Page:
Released in 2020, Warzone is still one of the hottest FPS in 2021. The game is lit, but many gamers are still complaining about the constant crashes that shows a Dev Error 6068. If you happen to be one of them, don’t worry. Here are some working fixes you can try.
Try these fixes
You might not need to try them all. Simply work your way down until you find the one that does the trick.
- Run Warzone on DirectX 11
- Update your graphics driver
- Install all Windows updates
- Stop overclocking
- Increase your virtual memory
Fix 1: Run Warzone on DirectX 11
According to some gamers, the error seems to have disappeared when they run Warzone on DirectX 11. So you can try the same and see if this trick works for you too.
- Open your Battle.net client.
- From the left menu, select Call of Duty: MW. Click Options and select Game Settings.
- From the left menu, select Game Settings. Check the box next to Additional command line arguments. In the input area, type -d3d11 (mind the dash). Then click Done.
Now you can launch Warzone and test the stability.
If this fix doesn’t help, you can try the next one below.
Fix 2: Update your graphics driver
The error message suggests that the error is, very likely, graphics-related. In other words, you might be a victim of a broken or outdated graphics driver. So before trying anything more complicated, definitely make sure you’re using the latest correct GPU driver.
You can update your graphics driver manually, by visiting the graphics card manufacturer’s website (NVIDIA/AMD), finding your model and downloading the latest correct driver installer. But if you don’t have the time or patience to update your video drivers manually, you can, instead, do it automatically with Driver Easy.
- Download and install Driver Easy.
- Run Driver Easy and click the Scan Now button. Driver Easy will then scan your computer and detect any problem drivers.
- Click Update All to automatically download and install the correct version of all the drivers that are missing or out of date on your system.
(This requires the Pro version – you’ll be prompted to upgrade when you click Update All. If you don’t want to pay for the Pro version, you can still download and install all the drivers you need with the free version; you just have to download them one at a time, and manually install them, the normal Windows way.)
Once you’ve updated your graphics driver, restart your PC and see if Warzone crashes again.
If updating your graphics driver doesn’t solve your problem, you can take a look at the next fix below.
Fix 3: Install all Windows updates
Windows 10 offers regular updates that can improve compatibility and security. Keeping your system up to date helps ward off lots of issues. It might even be the potential fix for your fatal error in Warzone.
And here’s a quick guide:
- On your keyboard, press Win+I (the Windows logo key and the i key) at the same time to open the Windows Settings app. Click Update & Security.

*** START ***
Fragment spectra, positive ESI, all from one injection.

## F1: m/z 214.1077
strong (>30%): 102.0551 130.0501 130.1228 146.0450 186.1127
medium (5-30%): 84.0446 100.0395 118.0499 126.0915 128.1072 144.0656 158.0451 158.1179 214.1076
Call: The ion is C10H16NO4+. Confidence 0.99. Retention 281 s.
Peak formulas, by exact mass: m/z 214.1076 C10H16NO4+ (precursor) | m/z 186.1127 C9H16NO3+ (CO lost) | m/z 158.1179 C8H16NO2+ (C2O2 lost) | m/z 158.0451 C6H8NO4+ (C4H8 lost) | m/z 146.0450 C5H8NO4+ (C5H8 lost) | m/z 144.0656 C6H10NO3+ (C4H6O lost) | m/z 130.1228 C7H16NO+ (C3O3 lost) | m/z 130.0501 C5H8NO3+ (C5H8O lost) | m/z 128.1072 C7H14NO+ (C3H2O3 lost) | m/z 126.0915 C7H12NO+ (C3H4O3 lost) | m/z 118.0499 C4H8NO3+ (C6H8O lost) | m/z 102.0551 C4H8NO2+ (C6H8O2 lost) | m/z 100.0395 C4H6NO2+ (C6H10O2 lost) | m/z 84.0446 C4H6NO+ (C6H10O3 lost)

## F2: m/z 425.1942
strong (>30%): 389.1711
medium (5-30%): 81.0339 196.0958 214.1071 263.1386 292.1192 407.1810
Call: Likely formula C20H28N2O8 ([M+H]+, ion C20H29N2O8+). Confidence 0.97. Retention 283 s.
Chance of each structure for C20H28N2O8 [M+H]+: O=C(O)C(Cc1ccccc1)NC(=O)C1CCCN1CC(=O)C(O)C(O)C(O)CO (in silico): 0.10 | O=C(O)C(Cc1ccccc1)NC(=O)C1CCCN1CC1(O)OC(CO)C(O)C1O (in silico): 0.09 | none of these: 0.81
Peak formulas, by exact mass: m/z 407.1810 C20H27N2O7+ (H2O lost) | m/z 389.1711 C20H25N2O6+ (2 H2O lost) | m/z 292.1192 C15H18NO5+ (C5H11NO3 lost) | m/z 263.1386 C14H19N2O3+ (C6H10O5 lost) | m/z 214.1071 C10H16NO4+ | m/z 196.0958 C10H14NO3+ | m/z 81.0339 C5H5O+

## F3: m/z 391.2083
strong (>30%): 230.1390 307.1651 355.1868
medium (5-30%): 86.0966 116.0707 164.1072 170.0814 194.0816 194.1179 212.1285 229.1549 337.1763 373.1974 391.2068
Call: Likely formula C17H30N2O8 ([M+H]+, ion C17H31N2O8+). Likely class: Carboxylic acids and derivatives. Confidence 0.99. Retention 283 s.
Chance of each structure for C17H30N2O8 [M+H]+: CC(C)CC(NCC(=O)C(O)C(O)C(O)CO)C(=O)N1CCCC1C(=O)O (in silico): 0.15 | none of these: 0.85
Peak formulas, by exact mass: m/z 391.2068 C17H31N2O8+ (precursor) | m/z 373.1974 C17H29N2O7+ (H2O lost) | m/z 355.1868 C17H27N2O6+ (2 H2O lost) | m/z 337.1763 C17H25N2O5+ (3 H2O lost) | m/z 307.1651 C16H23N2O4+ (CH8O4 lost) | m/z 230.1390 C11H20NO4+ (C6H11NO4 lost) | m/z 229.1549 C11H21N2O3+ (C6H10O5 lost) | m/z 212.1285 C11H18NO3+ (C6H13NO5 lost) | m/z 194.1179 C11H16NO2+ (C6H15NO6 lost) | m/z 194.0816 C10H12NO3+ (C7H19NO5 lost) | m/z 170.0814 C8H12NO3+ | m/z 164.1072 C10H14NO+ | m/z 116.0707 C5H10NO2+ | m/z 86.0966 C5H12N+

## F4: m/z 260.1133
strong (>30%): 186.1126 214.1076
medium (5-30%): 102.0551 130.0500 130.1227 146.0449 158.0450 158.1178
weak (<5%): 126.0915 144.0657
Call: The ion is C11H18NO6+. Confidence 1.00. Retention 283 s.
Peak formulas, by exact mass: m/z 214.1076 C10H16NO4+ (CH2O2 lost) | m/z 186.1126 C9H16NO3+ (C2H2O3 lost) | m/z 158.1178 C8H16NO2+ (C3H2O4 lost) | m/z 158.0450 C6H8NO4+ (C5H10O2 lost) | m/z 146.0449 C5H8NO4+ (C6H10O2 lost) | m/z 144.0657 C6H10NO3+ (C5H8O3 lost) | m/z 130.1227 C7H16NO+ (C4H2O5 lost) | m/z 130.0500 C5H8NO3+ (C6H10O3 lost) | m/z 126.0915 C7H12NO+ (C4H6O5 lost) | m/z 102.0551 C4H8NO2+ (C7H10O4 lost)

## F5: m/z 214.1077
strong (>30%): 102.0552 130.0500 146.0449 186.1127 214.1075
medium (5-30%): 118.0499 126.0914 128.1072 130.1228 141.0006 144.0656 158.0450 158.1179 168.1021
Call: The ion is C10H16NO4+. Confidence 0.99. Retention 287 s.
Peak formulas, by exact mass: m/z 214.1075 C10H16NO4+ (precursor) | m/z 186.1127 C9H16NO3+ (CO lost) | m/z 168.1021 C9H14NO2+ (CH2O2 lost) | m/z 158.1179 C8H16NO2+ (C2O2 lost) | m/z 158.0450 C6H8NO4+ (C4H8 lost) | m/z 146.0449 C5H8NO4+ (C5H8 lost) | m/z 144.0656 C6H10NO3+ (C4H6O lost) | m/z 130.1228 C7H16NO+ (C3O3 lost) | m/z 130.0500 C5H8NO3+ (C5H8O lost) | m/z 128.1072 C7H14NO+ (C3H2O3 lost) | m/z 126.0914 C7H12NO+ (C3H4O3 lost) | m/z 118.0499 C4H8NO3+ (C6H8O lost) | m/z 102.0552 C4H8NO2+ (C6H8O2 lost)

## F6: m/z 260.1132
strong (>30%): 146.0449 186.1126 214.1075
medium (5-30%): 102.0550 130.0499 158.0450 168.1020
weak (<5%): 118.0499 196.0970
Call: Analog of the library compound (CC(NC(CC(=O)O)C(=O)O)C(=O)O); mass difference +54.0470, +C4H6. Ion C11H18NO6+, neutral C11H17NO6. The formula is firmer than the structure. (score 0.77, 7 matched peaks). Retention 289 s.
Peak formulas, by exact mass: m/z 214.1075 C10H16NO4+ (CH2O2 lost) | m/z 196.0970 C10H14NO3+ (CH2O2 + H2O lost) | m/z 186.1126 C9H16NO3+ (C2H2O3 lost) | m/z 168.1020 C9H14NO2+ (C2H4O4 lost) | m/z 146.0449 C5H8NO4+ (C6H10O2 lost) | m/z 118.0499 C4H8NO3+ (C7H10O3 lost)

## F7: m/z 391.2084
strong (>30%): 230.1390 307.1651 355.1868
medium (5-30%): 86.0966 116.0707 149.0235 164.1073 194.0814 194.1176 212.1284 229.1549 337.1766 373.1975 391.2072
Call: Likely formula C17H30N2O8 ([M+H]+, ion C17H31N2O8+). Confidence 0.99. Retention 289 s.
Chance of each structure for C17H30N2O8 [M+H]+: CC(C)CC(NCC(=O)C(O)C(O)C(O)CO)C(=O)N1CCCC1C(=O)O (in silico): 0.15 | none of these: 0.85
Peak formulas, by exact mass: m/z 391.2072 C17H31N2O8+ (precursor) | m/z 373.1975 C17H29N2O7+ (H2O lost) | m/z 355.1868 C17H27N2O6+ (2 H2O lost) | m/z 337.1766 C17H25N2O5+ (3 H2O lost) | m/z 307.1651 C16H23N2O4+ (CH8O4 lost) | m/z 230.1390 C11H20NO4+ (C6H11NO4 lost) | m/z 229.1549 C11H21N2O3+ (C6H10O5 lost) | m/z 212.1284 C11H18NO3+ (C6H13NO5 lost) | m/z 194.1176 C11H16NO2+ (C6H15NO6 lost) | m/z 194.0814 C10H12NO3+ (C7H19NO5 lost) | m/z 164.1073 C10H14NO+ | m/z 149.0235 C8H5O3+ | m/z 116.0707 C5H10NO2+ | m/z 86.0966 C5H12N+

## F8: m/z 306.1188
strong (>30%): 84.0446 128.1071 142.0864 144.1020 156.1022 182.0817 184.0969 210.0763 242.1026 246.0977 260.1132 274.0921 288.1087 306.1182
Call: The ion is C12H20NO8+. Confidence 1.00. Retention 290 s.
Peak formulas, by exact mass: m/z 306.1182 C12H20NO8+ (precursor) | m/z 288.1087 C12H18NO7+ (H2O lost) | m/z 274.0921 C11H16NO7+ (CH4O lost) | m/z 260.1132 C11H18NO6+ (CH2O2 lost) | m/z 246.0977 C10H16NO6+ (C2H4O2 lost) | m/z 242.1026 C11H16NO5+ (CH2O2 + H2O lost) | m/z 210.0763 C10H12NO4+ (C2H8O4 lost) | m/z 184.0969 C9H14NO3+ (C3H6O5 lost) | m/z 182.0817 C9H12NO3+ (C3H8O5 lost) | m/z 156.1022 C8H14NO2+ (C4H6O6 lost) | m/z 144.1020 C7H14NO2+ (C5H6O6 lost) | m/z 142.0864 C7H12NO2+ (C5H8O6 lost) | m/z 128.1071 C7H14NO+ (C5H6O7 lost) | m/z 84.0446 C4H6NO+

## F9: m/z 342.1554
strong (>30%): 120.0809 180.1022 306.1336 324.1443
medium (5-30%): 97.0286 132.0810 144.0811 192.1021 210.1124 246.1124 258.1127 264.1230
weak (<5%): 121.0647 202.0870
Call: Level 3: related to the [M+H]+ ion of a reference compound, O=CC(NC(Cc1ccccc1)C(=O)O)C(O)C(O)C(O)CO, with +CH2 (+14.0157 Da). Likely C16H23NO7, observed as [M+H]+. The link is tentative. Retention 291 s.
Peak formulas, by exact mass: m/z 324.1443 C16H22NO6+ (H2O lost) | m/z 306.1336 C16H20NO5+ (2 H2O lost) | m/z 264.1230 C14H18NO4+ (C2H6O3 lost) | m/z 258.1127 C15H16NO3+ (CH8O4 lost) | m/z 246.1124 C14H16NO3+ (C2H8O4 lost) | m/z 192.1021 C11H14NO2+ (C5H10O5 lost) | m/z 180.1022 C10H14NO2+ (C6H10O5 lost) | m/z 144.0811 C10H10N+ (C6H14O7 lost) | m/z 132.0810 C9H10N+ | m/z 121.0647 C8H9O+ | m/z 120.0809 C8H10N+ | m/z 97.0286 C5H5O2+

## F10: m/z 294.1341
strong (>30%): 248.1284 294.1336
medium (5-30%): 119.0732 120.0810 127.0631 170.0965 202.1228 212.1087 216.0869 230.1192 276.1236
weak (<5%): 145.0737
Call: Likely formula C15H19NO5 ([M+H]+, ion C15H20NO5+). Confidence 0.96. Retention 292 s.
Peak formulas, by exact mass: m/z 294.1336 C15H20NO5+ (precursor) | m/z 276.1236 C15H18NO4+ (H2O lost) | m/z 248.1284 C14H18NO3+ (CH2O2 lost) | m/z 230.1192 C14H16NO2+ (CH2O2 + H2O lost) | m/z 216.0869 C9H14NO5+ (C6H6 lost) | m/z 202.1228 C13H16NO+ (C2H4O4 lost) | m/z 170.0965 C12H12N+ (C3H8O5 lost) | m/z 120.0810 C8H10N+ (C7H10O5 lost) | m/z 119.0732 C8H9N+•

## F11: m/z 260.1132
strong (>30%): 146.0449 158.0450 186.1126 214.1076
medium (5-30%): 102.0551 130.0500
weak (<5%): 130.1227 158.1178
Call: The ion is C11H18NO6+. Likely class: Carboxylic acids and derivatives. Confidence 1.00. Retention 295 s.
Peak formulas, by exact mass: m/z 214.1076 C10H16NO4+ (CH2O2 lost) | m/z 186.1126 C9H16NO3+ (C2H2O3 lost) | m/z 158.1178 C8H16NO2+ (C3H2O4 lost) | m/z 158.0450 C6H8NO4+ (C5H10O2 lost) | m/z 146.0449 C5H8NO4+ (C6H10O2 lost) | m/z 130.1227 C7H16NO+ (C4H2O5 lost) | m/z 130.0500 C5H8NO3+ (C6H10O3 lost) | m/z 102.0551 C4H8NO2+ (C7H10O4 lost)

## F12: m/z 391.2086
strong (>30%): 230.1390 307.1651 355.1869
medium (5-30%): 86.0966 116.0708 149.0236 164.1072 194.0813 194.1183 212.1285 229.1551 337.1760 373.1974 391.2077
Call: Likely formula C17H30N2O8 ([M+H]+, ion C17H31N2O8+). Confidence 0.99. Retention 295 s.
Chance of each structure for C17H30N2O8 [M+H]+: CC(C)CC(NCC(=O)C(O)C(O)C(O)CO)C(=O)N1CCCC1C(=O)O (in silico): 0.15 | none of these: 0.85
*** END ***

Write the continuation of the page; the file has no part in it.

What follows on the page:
- Click Check for updates. It will take some time for Windows to download and install available updates.
After installing all system updates, restart your computer and test the gameplay in Warzone.
If this method doesn’t give you luck, simply continue to the next one below.
Fix 4: Stop overclocking
While it’s common belief that overclocking serves as a zero-cost performance booster, things might turn out otherwise. It actually, in some AAA titles, undermines the stability and leads to constant crashes.
According to some gamers, high clock speed might be one of the causes of this error. So if you’re using overclocking utilities such as MSI Afterburner, Intel Xtu (Extreme Tuning Utilities), try turning them off before you enter the game. And if your RAM clock speed is over 3000 MHz, try dialing it down a bit and see if it helps.
If the error code reoccurs when you aren’t overclocking, you can check out the next solution.
Fix 5: Increase your virtual memory
Virtual memory serves as additional RAM when your system is out of memory. This is often useful when you’re running a big and resource-hungry application. Increasing your computer’s virtual memory can at some point mitigate the crash.
- On your keyboard, press the Windows logo key and type advanced system settings. Click View advanced system settings.
- Under the Performance section, click Settings….
- In the pop-up window, navigate to the Advanced tab. Under the Virtual memory section, click Change….
- Uncheck the box next to Automatically manage paging file size for all drives. Then select Customize size.
- Enter Initial size and Maximum size according to the physical memory of your computer. Microsoft recommends that virtual memory should be 1.5 to 3 times the size of physical memory. In my case, the physical memory (actual RAM) of my computer is 8 GB, so the Initial size for me here is 8 x 1024 x 1.5 = 12288 MB, and the Maximum size should be 8 x 1024 x 3 = 24576 MB. Once you’ve entered your size of virtual memory, click Set, then click OK to save the changes.
- Restart your computer.
Now launch Warzone and check if the problem persists.
So these are the tips proven useful to many gamers. If you have any questions or ideas, feel free to jot them down in the comment section.